Mailbag: NCAA Reform #1, DL Moves, Coaching Evaluation, Bo Pelini's Secret Twin Comment Count

Brian September 24th, 2013 at 10:55 AM



How to resolve the NCAA being terrible thing.


My friend and I were having a discussion about the best way to compensate college players, and he came up with the idea of paying players based on performance, sort of how incentive laden contracts work in the NFL, with the stipulation that the players will not receive the money until they graduate or go pro. I thought his idea was awful and unrealistic, because the “student athletes” would now become paid employees of the university and we essentially would have a semi-pro league on our hands. BUT, that got me thinking about a possible solution…

The issue we have here is the balance of compensation between stars and bench-warmers, large schools and small schools, men’s sports and women’s sports (which could also very well be a legal issue), revenue-generating and non-revenue-generating sports, etc. Instead of trying to figure out that mess, let’s take the decision of compensation out of the universities’ hands.

The solution: allow the student athletes to sign endorsement deals. If a corporation is willing to pay for a player’s likeness, he deserves that money. However, the stipulation here is that all money earned by a student athlete through endorsements would have to be held in an escrow account, and the release of the money would be contingent upon the completion of the player’s eligibility or his/her declaration to go pro, whichever comes first. Now if a player is caught accepting benefits beforehand, the NCAA would not look hypocritical when laying down punishments. Student athletes get compensated, legal issues are avoided, and you won't have a bunch of teenagers running around campus with millions of dollars to blow/get into mischief with.  What do you think? So crazy it just might work?

Go Blue,
Stephen Y

That's fine. It's a little paternalistic to tell the kids they can't have money until they get their degree, and that will be less effective at legitimizing the stuff under the table, because poor college kids will still want walking-around money. It's still fine.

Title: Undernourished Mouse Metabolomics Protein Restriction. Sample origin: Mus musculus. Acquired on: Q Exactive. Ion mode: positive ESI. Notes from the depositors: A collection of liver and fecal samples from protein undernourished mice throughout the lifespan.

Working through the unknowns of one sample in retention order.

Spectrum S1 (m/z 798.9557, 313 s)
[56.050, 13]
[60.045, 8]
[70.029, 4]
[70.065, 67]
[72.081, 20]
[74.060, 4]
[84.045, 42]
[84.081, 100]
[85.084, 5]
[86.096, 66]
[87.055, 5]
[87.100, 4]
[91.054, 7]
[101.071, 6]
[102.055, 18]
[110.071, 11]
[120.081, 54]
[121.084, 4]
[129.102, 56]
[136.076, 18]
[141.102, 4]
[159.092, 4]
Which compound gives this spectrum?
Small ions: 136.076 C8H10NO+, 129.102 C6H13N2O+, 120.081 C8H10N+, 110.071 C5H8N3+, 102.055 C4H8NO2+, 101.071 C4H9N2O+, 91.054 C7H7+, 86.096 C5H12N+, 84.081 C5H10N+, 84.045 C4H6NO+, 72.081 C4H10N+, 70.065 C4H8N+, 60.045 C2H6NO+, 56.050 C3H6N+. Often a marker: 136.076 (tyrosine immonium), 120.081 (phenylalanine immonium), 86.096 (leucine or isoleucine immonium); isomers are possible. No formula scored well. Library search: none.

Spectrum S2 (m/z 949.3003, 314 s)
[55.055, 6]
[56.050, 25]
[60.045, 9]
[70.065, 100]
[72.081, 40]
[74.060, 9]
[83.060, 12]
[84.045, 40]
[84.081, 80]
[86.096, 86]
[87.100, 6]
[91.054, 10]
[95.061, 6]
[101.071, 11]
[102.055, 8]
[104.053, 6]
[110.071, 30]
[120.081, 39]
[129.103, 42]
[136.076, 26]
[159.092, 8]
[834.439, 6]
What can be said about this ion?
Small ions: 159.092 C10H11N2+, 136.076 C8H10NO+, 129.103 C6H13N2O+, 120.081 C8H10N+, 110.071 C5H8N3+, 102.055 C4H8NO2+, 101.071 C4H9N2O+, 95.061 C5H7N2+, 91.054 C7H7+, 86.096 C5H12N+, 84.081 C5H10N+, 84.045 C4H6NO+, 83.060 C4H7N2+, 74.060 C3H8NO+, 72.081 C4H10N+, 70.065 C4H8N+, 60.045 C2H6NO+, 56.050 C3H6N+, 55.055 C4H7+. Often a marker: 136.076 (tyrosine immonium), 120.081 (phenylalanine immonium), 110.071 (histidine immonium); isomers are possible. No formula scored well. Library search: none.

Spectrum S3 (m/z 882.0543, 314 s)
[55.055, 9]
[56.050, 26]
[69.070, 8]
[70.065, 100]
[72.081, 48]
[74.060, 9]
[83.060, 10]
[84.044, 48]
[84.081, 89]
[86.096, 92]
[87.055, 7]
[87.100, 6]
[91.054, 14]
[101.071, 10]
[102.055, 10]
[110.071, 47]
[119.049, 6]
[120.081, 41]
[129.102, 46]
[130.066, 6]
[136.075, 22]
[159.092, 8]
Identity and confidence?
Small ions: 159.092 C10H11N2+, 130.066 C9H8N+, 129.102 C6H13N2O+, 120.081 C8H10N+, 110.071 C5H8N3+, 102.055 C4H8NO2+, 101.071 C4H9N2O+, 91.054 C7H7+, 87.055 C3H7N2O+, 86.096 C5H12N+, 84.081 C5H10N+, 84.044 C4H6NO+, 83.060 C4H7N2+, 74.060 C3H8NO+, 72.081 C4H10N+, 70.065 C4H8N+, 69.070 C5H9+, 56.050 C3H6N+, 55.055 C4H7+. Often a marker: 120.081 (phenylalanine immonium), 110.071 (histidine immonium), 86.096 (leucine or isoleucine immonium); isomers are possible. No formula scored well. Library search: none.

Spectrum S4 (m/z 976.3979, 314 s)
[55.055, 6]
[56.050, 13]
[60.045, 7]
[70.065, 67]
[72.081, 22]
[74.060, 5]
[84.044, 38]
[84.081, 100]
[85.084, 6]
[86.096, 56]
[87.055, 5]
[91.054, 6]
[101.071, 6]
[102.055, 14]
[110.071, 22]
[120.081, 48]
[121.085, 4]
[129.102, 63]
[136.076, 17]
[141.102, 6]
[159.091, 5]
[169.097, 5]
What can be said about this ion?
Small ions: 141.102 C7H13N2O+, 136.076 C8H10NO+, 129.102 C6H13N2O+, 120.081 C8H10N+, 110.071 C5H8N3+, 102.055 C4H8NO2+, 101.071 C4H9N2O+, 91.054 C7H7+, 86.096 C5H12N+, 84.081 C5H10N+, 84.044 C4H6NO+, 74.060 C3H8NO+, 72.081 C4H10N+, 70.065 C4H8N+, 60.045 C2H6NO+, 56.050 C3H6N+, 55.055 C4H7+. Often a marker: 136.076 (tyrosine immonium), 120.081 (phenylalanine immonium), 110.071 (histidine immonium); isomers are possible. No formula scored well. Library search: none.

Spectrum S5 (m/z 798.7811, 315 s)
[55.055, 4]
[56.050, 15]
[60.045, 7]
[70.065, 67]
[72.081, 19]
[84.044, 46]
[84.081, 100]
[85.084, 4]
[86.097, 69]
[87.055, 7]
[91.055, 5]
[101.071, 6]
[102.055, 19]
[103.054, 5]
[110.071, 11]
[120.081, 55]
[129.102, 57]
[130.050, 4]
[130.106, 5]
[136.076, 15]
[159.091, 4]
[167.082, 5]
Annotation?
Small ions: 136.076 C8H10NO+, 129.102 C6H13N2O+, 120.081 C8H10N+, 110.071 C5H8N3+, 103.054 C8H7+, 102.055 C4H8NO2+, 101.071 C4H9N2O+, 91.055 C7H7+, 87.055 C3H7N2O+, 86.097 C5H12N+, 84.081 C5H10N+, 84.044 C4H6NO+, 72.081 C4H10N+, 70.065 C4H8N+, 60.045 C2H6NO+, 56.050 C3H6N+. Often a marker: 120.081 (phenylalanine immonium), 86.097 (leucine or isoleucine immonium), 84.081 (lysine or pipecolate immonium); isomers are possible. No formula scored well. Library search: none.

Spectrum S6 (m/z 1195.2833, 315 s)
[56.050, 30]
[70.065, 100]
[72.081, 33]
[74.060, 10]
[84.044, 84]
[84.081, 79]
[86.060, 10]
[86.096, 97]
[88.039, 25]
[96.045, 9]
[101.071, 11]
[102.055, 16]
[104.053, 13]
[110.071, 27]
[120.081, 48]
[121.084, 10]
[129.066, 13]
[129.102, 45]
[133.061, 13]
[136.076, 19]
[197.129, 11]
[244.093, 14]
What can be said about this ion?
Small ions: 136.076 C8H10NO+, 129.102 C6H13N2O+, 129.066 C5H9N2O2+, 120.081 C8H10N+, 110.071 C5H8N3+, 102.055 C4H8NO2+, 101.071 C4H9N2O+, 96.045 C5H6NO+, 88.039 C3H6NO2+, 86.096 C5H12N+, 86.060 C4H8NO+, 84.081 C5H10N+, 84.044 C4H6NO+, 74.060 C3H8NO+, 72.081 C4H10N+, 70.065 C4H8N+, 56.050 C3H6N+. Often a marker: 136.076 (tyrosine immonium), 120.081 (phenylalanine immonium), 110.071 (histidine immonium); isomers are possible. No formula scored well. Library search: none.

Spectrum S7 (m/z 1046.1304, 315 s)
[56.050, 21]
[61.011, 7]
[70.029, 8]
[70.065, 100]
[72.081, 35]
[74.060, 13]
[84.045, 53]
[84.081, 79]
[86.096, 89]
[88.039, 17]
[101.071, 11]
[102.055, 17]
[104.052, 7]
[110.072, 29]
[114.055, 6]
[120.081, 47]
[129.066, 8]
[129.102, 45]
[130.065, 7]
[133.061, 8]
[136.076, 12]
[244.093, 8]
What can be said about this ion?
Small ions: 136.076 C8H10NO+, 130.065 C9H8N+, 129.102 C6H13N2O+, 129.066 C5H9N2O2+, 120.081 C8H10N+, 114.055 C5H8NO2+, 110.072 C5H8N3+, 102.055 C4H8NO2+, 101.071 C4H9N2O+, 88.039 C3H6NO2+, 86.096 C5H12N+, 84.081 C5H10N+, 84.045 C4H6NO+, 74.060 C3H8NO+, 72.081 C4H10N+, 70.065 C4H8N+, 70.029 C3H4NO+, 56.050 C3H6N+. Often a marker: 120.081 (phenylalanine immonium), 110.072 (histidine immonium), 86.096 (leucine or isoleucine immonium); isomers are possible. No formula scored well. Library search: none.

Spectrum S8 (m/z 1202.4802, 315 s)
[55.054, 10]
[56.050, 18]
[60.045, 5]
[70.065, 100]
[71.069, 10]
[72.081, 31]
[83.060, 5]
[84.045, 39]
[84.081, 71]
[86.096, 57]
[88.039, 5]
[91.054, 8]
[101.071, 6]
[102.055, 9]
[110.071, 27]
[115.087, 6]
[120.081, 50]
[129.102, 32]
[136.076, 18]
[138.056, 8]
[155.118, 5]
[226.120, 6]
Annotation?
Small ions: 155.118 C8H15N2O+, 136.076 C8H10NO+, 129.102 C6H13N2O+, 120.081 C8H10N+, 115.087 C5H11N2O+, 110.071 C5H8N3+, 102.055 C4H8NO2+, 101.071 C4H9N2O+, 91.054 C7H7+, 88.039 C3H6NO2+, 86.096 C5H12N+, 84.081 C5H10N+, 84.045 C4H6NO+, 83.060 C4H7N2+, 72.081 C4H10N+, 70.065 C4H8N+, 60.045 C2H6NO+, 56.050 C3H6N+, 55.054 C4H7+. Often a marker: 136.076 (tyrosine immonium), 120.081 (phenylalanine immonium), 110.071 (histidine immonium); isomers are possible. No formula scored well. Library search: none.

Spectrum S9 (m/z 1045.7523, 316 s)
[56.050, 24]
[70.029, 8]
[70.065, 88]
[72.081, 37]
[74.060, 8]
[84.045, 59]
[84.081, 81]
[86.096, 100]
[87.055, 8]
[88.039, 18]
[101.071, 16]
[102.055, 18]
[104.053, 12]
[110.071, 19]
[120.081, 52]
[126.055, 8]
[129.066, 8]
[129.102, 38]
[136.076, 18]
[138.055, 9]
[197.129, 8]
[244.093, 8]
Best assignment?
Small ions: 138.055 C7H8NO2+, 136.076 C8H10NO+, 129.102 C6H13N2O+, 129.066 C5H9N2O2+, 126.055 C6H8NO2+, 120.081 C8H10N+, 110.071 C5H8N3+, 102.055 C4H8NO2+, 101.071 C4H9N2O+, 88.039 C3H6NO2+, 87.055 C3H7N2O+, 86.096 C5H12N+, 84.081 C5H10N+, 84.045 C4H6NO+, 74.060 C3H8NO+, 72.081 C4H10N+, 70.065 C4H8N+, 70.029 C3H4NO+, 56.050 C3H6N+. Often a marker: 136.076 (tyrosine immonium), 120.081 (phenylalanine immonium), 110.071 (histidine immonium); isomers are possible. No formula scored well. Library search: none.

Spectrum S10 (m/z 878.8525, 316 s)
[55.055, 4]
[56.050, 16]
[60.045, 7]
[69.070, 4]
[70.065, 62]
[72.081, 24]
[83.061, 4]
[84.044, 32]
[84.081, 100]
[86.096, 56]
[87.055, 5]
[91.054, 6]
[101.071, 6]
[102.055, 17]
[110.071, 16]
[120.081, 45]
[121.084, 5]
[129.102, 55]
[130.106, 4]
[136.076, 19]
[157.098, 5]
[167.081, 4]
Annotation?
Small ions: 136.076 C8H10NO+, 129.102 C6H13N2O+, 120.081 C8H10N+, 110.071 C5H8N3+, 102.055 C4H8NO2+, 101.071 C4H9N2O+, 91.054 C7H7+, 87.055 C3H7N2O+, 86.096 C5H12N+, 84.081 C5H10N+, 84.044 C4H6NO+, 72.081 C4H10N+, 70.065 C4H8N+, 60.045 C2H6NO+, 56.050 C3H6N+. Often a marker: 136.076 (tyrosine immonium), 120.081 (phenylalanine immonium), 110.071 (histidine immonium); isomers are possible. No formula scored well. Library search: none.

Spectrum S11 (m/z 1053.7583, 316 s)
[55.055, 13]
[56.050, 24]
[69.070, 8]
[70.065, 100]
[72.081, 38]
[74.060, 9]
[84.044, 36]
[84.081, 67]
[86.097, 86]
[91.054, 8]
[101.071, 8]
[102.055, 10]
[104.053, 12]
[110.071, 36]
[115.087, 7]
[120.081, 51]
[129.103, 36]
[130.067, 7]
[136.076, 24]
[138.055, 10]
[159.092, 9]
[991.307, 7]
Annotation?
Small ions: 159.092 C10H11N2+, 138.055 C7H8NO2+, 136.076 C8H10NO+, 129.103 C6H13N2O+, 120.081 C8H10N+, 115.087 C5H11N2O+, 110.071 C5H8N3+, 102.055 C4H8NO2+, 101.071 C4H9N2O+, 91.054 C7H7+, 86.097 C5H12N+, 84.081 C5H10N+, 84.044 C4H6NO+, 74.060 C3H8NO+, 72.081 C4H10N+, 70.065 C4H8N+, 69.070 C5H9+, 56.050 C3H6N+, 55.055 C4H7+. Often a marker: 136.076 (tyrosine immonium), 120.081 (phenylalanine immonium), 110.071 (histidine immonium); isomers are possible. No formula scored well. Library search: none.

I'm not sure why there's this widespread opposition to giving people money in exchange for services, but whatever middle ground you want to stake out that gives the kids their image rights and avoids Title IX issues is fine by me. Sign whatever you want, get whatever money you can acquire, and everything will be the same except compliance folk will have to find less mindlessly pedantic jobs. Worries about booster involvement are naïve—they're already involved.

The other major thing that the NCAA could do is get rid of their inane opposition to agents. If you're a legit agent with X number of current pro clients you can sign players regarded as prospects, and give them some advance on whatever they're going to make in the pros. (If you don't make the pros, that's just tough luck for the agent.) The NCAA doesn't even have to redirect any of the buckets of cash they're currently making to make the system

  • less impossible to manage
  • a more even playing field
  • fairer to the players
    Yeah: a more even playing field. Right now no one is going to MAC schools over major offers, but schools willing to do under the table stuff—or just not stop it—have an advantage over schools that don't. And it's tough to figure out what the more moral position is there these days.
    DL moves?

Hey Brian,

Sometimes in football, it seems that you just want to get the best guys on the field right?  Do you think we might see a DL consisting of Beyer, Henry, Qwash, Black?

I would think Black could flip back out to SDE pretty easily and could fold back in to 3 tech occasionally depending on the substitution patterns.  To me that gets your best pass rushers on the field more regularly and is the most likely combo to soak up OL in the run game too.

You mentioned that you expect Beyer to take Clark's job when Ryan comes back, but why not just make that switch now?  Wouldn't you rather get Gordon out there with Beyer than Clark at this point?